Close up showing Hellebore nectaries on a single flowered specimen
Helleborus x hybridus Party Dress Group
Party Dress Group
A hardy, clump-forming, herbaceous perennial, the Party Dress Group is derived from H. torquatus and H. orientalis hybrids, which originated at Blackthorn Nursery in Hampshire. Wonderful for winter flowers in an area of shade or dappled shade. Good for woodland edge gardens.
Although the Party Dress Group's flowers do not have nectaries in the way that single flowered types do, they still carry pollen, which is attractive to insects and a useful food source for early foraging bees.
Flowers in winter and early spring. Foliage all year round.
Habit - upright to slightly spreading. H: 30cm S:
Stem - rounded, sometimes slightly lax, mid green tinged with light brown.
Leaves - mid to dark-green, pedate with a leathery texture.
Flowers - up to 8cm across, pointed oval petals in varying shades of pink. Actually, what appear to be petals on Hellebores are often sepals, while the petals themselves have changed to become the inner circle of 'nectaries' which can be seen at the base of the 'petals' - see photo above. The nectaries are usually green or gold in colour, with an attractive sheen to them. These have formed to attract early foraging bees to pollinate the flowers, rewarding them with nectar and pollen. In the Party Dress Group, the nectaries have reverted to true petals, but the flowers still have pollen to offer.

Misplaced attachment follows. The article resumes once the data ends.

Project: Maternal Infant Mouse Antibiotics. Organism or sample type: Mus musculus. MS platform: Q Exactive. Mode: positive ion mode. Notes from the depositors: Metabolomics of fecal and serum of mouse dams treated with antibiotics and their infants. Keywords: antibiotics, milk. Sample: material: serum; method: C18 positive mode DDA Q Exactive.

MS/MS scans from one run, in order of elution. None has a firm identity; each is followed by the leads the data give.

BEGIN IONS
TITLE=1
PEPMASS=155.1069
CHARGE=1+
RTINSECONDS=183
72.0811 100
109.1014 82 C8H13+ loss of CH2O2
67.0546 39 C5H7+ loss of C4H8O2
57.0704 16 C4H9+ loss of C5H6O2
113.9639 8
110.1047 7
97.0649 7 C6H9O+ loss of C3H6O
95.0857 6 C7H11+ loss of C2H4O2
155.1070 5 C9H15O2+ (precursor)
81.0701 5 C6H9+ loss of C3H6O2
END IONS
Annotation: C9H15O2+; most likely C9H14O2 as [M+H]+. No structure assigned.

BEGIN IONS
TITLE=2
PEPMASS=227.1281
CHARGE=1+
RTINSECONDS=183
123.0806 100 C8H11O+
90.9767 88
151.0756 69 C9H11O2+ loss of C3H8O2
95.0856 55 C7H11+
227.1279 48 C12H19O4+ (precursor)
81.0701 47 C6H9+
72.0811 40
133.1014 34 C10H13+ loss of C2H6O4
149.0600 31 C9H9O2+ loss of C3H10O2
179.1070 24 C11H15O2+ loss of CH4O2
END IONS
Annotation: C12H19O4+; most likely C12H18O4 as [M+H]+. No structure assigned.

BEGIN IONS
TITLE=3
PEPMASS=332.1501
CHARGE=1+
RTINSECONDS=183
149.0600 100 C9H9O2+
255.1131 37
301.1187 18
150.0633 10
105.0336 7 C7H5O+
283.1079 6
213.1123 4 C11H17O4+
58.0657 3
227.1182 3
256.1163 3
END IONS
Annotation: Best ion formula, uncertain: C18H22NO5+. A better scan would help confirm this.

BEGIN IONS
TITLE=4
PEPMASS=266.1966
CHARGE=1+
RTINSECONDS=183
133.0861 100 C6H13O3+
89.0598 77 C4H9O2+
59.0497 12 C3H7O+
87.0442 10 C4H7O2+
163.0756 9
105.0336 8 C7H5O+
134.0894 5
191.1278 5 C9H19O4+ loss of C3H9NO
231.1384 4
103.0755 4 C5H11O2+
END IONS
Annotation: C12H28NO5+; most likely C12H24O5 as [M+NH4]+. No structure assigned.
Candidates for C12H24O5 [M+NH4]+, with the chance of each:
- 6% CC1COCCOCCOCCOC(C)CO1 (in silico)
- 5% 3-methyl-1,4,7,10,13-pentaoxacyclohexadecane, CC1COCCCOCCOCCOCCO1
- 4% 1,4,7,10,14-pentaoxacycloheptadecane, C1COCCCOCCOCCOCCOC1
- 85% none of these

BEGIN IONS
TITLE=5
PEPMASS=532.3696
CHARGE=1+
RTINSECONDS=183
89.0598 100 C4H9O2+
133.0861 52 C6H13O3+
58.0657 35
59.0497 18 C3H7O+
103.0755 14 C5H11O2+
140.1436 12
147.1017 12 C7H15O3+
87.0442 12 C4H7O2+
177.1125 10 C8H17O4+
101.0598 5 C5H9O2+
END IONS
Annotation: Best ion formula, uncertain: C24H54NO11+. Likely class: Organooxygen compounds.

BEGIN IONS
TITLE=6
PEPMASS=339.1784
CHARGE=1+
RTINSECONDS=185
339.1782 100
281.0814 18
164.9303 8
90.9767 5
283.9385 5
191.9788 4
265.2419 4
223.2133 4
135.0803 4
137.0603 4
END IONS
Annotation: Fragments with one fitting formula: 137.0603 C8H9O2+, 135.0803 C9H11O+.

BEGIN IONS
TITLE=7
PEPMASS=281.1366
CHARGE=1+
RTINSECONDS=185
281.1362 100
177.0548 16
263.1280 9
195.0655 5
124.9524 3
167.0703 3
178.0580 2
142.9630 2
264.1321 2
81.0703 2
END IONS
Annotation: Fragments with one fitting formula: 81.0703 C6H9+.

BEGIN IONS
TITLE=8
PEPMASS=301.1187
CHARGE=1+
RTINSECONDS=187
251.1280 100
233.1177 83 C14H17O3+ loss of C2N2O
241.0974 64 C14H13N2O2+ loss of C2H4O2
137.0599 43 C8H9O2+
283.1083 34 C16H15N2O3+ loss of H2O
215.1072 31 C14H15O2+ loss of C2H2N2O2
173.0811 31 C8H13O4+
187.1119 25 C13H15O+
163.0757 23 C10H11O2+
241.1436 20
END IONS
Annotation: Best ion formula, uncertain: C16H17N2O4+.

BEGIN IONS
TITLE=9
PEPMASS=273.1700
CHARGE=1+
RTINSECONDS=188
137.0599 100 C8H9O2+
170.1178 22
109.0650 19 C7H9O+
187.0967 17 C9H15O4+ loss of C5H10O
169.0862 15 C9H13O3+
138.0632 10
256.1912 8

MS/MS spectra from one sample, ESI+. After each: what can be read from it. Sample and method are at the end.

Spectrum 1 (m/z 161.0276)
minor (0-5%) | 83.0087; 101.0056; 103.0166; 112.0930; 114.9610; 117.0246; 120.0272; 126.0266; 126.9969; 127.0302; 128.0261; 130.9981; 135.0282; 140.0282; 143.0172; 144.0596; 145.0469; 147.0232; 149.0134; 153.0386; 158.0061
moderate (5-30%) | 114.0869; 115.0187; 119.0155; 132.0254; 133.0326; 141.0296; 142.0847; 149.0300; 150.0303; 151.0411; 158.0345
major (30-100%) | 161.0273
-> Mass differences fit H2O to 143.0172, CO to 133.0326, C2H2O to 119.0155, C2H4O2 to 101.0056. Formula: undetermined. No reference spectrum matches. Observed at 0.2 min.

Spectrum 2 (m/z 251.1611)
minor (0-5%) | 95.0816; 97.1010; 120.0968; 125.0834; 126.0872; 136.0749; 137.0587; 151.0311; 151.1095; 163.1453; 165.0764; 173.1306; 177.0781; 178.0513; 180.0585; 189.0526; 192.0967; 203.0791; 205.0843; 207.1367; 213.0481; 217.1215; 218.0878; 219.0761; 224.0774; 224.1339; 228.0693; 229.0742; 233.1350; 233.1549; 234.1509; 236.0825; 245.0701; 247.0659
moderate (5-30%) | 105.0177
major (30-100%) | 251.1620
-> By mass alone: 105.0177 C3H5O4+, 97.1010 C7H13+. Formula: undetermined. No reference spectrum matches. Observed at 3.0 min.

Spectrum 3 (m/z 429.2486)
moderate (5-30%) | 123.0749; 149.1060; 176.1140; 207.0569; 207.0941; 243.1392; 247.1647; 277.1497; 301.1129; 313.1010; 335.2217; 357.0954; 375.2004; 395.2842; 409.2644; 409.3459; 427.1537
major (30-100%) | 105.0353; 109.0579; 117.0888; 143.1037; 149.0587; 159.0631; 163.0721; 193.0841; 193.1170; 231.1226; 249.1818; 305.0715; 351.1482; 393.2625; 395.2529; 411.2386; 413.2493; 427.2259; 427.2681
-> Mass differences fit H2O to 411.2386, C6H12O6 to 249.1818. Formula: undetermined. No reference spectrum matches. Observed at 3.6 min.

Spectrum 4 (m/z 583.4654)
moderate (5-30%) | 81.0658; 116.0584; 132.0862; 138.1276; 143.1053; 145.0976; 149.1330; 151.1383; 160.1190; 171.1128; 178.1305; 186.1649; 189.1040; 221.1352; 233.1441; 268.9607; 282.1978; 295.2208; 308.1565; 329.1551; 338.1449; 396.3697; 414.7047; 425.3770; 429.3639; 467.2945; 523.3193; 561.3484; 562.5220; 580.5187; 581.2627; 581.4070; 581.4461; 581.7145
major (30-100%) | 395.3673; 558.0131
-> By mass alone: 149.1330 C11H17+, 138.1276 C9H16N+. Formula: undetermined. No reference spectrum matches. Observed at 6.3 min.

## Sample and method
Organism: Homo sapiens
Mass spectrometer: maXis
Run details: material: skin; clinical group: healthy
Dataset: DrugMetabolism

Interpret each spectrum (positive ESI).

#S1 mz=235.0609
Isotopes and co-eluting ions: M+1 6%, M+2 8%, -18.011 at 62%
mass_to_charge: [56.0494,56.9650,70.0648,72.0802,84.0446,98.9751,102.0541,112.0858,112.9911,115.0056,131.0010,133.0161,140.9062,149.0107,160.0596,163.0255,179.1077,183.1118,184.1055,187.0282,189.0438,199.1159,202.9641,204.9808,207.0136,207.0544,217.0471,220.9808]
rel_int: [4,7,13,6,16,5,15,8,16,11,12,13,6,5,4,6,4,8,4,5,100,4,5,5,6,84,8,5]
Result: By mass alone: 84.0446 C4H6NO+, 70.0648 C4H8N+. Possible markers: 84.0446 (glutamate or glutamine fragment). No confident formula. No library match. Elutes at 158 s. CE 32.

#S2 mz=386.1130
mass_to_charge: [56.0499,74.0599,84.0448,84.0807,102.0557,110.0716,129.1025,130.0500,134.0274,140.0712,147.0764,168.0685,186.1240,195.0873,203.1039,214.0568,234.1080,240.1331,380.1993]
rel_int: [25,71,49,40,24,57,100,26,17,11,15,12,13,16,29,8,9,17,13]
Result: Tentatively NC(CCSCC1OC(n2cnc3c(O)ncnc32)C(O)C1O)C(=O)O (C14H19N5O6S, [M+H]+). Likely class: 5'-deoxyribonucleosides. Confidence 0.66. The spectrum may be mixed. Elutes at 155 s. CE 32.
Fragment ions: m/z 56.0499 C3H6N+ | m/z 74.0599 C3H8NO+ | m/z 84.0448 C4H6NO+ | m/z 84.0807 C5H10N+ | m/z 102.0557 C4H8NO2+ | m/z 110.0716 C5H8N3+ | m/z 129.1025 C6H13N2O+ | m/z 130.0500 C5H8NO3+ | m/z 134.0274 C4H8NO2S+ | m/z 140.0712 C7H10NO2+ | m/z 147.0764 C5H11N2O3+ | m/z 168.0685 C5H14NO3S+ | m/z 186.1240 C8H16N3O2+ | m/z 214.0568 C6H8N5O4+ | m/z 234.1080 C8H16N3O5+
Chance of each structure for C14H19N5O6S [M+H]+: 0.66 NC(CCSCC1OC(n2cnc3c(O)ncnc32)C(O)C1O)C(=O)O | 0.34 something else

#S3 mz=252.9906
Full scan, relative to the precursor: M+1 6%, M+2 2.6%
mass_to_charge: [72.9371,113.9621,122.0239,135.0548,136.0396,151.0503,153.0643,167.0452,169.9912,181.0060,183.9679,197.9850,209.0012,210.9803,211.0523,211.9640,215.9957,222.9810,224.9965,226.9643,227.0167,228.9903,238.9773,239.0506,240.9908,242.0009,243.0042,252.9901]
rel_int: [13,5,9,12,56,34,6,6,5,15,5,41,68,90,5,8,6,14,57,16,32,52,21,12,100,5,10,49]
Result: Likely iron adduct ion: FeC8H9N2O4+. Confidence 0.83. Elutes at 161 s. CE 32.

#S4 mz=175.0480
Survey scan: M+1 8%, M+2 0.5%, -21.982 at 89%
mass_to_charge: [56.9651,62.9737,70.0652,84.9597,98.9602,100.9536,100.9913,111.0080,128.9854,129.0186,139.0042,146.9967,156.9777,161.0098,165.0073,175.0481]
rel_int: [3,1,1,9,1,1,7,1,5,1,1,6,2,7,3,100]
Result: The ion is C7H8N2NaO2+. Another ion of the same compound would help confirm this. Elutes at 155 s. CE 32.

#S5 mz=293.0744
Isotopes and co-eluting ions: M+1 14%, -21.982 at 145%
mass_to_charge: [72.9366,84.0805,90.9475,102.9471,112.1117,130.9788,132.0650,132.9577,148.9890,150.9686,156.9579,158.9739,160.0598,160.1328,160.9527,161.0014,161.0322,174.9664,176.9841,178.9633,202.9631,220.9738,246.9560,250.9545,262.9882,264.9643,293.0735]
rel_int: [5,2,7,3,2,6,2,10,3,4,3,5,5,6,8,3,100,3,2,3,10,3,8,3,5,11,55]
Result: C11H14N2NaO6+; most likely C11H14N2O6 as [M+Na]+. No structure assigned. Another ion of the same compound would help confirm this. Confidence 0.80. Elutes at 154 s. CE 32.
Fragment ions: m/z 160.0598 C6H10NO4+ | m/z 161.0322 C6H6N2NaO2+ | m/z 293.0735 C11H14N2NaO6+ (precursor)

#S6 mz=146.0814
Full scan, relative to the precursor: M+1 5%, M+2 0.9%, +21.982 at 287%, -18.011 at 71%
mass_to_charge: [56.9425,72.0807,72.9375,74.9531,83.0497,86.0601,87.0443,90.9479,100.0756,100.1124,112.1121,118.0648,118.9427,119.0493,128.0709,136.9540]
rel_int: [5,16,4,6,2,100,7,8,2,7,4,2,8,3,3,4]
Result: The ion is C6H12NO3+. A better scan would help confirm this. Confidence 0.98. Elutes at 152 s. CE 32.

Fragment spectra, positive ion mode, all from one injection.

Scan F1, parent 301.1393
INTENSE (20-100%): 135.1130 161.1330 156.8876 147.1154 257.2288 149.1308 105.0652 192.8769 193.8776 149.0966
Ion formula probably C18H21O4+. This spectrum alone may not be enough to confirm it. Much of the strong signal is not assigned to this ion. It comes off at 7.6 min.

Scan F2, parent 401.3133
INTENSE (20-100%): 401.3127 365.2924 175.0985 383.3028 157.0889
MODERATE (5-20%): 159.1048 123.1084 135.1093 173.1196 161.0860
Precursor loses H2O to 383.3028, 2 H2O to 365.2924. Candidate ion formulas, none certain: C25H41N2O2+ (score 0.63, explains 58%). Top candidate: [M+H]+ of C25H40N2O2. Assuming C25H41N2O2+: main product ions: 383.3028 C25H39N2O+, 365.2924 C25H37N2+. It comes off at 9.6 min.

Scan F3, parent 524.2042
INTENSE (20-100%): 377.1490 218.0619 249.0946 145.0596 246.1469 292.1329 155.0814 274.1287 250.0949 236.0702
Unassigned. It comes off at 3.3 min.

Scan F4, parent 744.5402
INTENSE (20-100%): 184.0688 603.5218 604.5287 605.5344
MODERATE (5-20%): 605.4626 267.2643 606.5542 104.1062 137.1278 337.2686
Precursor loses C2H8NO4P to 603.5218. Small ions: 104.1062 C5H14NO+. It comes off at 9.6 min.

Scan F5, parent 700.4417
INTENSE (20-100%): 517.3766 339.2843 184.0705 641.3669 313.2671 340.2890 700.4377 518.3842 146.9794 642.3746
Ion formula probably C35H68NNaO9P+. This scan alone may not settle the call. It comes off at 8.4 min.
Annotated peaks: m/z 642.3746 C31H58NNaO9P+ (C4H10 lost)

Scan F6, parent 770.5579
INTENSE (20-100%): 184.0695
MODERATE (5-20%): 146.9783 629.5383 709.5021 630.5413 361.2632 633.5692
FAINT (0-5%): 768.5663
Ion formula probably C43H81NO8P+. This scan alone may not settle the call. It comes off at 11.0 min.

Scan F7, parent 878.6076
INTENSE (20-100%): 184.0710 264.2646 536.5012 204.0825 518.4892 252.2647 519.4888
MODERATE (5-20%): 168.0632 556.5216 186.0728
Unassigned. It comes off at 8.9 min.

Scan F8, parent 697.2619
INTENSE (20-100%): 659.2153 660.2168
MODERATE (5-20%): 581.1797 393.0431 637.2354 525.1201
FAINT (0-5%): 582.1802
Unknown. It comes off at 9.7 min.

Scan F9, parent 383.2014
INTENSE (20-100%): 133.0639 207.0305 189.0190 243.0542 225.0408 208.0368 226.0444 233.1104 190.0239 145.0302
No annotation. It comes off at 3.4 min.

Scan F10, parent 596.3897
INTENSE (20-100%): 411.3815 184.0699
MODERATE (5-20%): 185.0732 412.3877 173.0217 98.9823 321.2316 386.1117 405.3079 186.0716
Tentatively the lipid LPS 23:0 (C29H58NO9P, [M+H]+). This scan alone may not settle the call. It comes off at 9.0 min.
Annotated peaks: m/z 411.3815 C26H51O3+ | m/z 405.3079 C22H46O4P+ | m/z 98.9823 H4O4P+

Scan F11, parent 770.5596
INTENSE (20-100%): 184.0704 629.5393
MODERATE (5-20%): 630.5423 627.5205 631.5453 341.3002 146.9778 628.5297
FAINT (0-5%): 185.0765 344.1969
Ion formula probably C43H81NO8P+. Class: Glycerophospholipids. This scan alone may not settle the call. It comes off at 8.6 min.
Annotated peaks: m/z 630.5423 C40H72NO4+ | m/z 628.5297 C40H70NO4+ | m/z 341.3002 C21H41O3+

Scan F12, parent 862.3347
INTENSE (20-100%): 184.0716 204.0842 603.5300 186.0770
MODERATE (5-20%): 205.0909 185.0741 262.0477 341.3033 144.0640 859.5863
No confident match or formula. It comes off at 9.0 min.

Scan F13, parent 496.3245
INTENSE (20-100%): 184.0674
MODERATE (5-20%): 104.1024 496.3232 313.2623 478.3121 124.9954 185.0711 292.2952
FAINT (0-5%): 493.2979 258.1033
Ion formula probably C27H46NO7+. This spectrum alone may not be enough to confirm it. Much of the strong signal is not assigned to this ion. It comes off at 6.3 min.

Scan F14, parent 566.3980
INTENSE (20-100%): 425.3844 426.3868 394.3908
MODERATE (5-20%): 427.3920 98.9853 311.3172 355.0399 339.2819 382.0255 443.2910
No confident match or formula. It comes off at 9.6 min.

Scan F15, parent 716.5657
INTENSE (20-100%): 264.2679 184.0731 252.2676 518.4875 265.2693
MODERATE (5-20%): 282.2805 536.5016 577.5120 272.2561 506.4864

Seeds - the seed pods look rather like several inflated pea pods joined along their length, but with a spur on the end of each section.
Sun to partial shade, does well in dappled shade.
Moist but well drained. Dislikes soggy soils.
Hardy. The specimen above was growing in North Yorkshire.
Cut back the old leaves in late winter or early spring as the new foliage and flowers emerge. This may help to control fungal leaf spot. Protect from strong, cold winds. Mulch annually in autumn.
May be prone to attack by aphids and snails.
By seed, as soon as it is ripe, or by division after flowering. Hellebores will also self-seed though if you are growing more than one variety they are unlikely to the same as the parent plant, but you should still get attractive flowers.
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